If my rental activity results in a loss, can I deduct it?

Most small landlords have a limit on the amount of rental losses that they are allowed to deduct. Specific rules apply for losses from passive rental activity if you are not a full-time real estate professional, such as a realtor or property manager. Additionally, there are limits on your rental loss if you are renting out your primary residence (or put any other property to personal use). If you have losses, it is still important to let your tax professional know.

Do landlords have to issue 1099 forms to contractors?

Form 1099-NEC is used to report payments made to contractors during the tax year. Payments can include fees for one-time services such as fixing a burst pipe or ongoing fees like lawn care or housekeeping for your rental units. If you paid the contractor more than $600, you may be required to file a 1099-NEC. Generally speaking, if you made payments to corporations, paid using a payment processor like PayPal, or hired the contractor through a third-party platform, you do not have to file 1099s for those payments. If you have hired a property management company, the property manager may handle the 1099s for you, but it is important to confirm this so as to not miss the deadline at the end of January each year.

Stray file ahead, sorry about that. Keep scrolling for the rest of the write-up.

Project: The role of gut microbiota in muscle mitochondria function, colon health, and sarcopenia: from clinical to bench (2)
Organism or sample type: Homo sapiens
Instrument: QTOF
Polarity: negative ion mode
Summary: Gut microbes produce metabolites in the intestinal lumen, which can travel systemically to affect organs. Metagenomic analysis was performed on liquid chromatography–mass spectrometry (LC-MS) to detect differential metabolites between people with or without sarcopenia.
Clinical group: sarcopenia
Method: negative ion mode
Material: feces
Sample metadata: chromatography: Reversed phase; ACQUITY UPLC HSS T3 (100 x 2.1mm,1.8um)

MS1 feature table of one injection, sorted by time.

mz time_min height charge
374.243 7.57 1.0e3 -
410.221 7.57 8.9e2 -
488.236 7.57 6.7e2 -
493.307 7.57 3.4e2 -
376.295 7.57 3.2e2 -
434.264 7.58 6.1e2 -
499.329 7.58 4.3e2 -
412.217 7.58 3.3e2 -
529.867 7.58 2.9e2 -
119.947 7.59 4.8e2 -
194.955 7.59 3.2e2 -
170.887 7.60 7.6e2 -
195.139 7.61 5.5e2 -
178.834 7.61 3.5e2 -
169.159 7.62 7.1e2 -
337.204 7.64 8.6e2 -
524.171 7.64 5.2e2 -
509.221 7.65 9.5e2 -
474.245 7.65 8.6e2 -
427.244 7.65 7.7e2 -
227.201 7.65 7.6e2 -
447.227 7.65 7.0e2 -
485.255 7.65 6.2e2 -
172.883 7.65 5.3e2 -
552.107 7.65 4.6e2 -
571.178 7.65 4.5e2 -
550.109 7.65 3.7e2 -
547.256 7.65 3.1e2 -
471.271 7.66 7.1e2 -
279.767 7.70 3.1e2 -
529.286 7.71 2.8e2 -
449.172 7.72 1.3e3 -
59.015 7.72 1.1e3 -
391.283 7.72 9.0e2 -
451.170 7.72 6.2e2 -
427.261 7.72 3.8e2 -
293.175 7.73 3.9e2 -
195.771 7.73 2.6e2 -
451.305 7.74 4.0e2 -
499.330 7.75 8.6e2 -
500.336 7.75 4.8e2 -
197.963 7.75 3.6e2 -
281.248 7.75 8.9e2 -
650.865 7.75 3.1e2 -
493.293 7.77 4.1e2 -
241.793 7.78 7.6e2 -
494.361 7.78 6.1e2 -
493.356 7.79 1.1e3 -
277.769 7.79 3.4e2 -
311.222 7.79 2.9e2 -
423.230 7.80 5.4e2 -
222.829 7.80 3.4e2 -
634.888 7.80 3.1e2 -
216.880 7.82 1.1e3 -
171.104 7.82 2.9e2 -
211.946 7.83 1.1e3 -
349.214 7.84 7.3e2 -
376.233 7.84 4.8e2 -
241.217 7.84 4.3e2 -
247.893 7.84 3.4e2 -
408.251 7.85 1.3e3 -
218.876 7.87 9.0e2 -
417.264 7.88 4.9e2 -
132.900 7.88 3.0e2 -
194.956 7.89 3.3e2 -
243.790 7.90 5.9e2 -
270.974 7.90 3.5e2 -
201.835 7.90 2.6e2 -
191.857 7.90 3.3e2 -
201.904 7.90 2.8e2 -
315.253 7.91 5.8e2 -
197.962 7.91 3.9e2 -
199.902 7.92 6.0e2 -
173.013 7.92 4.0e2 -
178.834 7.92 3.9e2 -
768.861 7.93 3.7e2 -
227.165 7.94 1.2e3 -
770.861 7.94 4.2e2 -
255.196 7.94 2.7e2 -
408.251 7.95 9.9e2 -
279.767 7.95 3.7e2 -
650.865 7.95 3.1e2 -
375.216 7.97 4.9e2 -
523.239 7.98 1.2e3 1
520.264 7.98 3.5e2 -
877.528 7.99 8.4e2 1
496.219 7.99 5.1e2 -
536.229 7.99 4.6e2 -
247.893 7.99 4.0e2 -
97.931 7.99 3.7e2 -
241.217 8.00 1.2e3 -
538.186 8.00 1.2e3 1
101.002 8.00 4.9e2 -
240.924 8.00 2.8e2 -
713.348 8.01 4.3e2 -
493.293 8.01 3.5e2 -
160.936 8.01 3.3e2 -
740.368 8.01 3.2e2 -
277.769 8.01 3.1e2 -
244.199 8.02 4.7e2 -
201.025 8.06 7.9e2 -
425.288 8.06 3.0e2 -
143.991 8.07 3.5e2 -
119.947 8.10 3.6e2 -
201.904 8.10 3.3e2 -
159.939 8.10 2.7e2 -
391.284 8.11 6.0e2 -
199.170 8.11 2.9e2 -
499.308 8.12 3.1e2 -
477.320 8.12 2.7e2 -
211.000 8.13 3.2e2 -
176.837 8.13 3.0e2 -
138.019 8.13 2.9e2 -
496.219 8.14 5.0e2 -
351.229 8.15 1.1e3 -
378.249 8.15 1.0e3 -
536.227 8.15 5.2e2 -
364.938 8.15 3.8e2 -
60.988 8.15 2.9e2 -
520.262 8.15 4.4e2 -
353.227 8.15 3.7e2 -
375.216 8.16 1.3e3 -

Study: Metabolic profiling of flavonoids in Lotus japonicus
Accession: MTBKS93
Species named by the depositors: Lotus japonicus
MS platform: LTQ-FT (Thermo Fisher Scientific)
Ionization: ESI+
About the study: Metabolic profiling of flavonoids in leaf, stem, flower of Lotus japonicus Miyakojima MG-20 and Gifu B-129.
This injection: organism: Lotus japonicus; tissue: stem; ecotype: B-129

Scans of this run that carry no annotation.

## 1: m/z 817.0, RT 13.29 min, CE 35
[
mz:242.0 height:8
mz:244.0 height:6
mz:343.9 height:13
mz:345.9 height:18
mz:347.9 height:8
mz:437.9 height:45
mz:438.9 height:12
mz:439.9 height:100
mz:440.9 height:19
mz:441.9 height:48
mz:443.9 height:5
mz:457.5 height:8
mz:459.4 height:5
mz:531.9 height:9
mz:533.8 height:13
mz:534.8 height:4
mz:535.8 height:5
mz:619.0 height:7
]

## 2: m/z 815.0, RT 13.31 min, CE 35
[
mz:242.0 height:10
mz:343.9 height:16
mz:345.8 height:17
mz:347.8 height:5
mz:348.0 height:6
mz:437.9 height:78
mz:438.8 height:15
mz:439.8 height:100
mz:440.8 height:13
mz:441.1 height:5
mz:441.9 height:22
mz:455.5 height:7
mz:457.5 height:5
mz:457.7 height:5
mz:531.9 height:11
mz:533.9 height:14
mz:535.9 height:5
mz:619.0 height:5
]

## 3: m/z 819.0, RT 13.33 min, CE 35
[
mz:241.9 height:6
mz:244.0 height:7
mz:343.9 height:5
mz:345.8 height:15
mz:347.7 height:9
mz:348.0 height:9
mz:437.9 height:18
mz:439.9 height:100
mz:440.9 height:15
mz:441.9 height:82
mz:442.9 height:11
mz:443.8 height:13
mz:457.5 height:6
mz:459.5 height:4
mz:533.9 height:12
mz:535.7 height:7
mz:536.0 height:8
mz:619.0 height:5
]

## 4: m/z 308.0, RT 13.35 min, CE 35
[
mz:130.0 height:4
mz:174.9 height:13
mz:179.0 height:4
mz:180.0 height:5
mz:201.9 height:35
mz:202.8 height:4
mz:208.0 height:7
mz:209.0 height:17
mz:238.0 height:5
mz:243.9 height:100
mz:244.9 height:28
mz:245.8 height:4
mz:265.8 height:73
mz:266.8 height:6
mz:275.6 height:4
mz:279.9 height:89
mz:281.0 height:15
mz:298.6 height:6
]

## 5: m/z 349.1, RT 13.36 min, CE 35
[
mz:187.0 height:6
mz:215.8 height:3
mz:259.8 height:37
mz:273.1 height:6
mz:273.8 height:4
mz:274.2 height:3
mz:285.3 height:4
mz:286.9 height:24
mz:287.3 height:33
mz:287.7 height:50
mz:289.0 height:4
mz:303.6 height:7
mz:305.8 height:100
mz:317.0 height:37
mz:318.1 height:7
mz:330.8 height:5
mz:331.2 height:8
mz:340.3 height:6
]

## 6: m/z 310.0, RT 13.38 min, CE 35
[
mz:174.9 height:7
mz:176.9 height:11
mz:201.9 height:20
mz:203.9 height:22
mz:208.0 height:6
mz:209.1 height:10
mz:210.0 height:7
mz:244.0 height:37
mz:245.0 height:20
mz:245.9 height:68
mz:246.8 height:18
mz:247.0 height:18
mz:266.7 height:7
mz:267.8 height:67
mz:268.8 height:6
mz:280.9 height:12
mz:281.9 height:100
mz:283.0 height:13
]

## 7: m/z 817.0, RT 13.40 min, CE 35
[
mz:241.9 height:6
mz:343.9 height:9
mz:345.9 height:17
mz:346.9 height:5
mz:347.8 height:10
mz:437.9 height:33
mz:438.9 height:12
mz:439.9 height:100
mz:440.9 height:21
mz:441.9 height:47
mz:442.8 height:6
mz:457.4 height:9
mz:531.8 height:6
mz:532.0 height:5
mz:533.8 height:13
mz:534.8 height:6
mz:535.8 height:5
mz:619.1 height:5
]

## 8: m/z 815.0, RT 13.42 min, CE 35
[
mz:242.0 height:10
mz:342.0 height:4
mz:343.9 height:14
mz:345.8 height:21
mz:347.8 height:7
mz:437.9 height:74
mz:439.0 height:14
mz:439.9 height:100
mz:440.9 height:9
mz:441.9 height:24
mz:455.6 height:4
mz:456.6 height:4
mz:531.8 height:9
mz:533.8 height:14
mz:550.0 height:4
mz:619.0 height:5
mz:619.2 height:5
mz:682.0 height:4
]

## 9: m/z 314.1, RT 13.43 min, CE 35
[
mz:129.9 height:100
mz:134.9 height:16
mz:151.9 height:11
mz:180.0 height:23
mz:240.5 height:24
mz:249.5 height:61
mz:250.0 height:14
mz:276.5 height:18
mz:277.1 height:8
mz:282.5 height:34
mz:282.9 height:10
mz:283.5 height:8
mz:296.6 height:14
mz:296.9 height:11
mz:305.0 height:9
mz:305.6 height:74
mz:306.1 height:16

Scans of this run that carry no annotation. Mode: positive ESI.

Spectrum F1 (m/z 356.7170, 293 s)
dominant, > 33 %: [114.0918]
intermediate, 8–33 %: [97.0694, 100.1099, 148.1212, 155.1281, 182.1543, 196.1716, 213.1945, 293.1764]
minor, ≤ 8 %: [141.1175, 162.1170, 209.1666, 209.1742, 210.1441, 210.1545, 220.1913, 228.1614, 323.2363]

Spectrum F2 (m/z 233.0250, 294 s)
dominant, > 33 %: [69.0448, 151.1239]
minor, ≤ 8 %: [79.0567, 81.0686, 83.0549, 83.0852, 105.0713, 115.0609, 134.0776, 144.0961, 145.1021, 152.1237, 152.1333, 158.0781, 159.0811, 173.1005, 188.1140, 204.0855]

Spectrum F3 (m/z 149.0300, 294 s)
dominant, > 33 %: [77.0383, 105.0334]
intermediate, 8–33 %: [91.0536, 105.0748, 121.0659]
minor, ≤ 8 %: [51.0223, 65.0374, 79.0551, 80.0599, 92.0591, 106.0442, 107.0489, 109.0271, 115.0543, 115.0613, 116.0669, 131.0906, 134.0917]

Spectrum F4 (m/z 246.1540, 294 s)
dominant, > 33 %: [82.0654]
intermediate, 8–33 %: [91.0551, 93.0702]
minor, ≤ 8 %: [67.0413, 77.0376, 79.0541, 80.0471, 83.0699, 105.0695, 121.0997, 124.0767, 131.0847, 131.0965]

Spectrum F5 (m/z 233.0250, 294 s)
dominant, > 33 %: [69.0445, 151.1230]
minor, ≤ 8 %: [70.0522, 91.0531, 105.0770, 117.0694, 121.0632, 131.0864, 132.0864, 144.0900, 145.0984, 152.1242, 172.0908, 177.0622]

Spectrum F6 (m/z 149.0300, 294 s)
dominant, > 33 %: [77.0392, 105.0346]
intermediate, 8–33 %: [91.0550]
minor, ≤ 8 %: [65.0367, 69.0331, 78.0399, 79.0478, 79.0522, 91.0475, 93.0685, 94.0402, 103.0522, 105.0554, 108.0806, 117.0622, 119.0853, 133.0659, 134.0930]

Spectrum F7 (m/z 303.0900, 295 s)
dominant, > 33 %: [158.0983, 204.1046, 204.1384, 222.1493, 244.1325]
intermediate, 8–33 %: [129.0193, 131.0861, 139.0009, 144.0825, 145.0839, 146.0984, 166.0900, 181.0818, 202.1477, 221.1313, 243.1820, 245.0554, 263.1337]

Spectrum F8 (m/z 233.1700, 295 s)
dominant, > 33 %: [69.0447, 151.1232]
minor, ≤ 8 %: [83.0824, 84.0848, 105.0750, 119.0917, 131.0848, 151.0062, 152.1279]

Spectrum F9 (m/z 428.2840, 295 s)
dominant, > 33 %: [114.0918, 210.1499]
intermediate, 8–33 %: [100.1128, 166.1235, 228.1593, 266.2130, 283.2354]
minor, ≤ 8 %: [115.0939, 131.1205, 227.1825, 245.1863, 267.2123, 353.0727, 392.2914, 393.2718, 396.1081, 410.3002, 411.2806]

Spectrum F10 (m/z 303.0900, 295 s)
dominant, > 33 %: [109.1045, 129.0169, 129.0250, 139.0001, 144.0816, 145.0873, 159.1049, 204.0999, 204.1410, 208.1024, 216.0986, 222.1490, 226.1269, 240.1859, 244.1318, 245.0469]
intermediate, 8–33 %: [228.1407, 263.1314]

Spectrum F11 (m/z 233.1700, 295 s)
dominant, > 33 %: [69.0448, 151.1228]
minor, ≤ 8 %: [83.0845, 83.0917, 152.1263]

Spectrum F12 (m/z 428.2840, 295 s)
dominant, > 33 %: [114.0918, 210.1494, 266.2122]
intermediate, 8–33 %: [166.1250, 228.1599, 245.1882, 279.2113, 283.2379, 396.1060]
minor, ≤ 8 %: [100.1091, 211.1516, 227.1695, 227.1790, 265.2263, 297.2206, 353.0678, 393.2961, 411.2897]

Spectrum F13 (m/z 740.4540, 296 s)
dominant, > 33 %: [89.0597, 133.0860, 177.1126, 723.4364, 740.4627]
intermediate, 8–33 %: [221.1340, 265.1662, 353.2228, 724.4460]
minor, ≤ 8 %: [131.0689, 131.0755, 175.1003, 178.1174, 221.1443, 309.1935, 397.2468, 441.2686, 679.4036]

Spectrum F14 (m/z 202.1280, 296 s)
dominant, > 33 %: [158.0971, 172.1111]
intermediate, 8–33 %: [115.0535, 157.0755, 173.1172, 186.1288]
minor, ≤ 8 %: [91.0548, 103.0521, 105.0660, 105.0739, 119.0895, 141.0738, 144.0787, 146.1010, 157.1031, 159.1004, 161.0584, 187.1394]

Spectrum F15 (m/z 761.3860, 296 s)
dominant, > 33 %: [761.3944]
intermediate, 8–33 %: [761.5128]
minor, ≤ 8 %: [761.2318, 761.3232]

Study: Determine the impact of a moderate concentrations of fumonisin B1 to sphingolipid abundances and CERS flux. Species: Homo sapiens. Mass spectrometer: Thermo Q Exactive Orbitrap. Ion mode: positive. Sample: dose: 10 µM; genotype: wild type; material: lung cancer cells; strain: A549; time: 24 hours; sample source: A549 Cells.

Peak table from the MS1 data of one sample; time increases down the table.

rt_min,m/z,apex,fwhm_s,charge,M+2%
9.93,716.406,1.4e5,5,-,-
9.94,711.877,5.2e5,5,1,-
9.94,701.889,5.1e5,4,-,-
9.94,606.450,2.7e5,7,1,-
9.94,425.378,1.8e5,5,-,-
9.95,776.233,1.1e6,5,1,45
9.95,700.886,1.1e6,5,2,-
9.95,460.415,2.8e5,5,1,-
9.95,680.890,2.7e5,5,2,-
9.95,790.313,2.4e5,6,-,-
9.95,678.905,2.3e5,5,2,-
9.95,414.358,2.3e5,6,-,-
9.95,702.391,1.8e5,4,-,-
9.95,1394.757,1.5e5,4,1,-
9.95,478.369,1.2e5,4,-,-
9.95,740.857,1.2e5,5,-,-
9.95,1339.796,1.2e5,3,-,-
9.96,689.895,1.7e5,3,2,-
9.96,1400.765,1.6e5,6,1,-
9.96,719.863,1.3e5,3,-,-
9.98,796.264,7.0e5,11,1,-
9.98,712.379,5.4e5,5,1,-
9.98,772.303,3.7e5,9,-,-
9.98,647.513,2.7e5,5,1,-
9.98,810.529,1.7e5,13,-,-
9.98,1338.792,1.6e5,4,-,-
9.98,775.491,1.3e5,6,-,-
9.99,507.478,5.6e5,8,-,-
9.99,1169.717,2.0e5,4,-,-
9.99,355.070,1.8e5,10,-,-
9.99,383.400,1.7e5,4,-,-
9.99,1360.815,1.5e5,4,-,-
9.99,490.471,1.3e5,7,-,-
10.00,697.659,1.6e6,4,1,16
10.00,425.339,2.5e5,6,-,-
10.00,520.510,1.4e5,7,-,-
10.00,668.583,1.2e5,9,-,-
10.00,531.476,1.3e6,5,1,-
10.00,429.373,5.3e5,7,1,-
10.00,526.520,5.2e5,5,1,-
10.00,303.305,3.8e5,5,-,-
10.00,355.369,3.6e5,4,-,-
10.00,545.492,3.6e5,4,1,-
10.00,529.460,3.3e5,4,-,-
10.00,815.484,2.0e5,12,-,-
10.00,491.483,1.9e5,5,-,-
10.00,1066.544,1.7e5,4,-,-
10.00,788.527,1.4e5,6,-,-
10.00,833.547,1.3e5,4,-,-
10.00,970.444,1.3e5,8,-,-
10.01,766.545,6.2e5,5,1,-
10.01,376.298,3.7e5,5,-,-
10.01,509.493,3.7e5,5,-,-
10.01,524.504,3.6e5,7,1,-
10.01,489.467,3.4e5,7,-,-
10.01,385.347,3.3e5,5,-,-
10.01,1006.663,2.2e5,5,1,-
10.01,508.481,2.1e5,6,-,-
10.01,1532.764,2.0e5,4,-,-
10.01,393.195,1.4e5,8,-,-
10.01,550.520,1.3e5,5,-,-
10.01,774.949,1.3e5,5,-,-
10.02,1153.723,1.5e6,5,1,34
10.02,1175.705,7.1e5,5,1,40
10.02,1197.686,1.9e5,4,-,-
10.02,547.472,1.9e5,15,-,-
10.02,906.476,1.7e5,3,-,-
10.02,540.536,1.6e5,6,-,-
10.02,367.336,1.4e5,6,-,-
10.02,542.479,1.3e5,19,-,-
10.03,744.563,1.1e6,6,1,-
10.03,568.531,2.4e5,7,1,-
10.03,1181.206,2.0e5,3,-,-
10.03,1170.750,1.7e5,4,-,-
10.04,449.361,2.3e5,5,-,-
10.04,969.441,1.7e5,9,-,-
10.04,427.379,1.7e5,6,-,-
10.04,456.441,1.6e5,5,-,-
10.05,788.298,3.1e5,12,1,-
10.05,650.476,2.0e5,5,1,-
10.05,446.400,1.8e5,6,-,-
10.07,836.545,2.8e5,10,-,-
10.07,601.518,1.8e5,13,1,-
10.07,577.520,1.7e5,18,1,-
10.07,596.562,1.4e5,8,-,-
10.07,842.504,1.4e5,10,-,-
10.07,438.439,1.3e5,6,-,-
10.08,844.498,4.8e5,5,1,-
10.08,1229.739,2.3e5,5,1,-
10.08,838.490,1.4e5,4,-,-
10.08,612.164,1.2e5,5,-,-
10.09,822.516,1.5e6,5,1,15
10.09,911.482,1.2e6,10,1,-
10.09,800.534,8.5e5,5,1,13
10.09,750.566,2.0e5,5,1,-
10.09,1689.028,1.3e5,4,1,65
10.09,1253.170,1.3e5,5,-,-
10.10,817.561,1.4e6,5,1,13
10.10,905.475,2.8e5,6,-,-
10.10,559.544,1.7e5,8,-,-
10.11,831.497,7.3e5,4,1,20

What tax deadlines do I have as a landlord?

Your tax deadlines may vary depending on your business structure. Here are a few key deadlines to know for next year:

January 31, 2024:

  • Form 1099-NEC.

March 15, 2024:

  • Form 1065 (multi-member LLC, LLP, or partnership).
  • Form 1120-S (S-Corporation).

April 15, 2024:

  • Form 1040 (individual tax return, including income from a single-member LLC, sole proprietorship, or unincorporated business).
  • Form 1120 (C-Corporation).

There may also be additional state and local deadlines for rental taxes, as well as self-employment taxes and quarterly estimated tax payments if you are a full-time, self-employed real estate professional. An attorney or tax professional can help you determine all the deadlines and forms that apply to your specific situation.

How can I get help?

Despite rents increasing across most of the country, 2023 still brought challenges for many landlords. The costs for goods and services continued to rise. Rising interest rates also increased mortgage costs for some landlords and made financing improvements more costly.

If you have more questions about managing your rental business, or how to report your rental income and expenses, reach out to a Rocket Lawyer network attorney for affordable legal advice. Want to leave figuring out complicated tax credits and deductions to the pros? Rocket Lawyer can now match you with a tax pro for affordable and convenient tax filing services. Leave your taxes to a pro.

This article contains general legal information and does not contain legal advice. Rocket Lawyer is not a law firm or a substitute for an attorney or law firm. The law is complex and changes often. For legal advice, please ask a lawyer.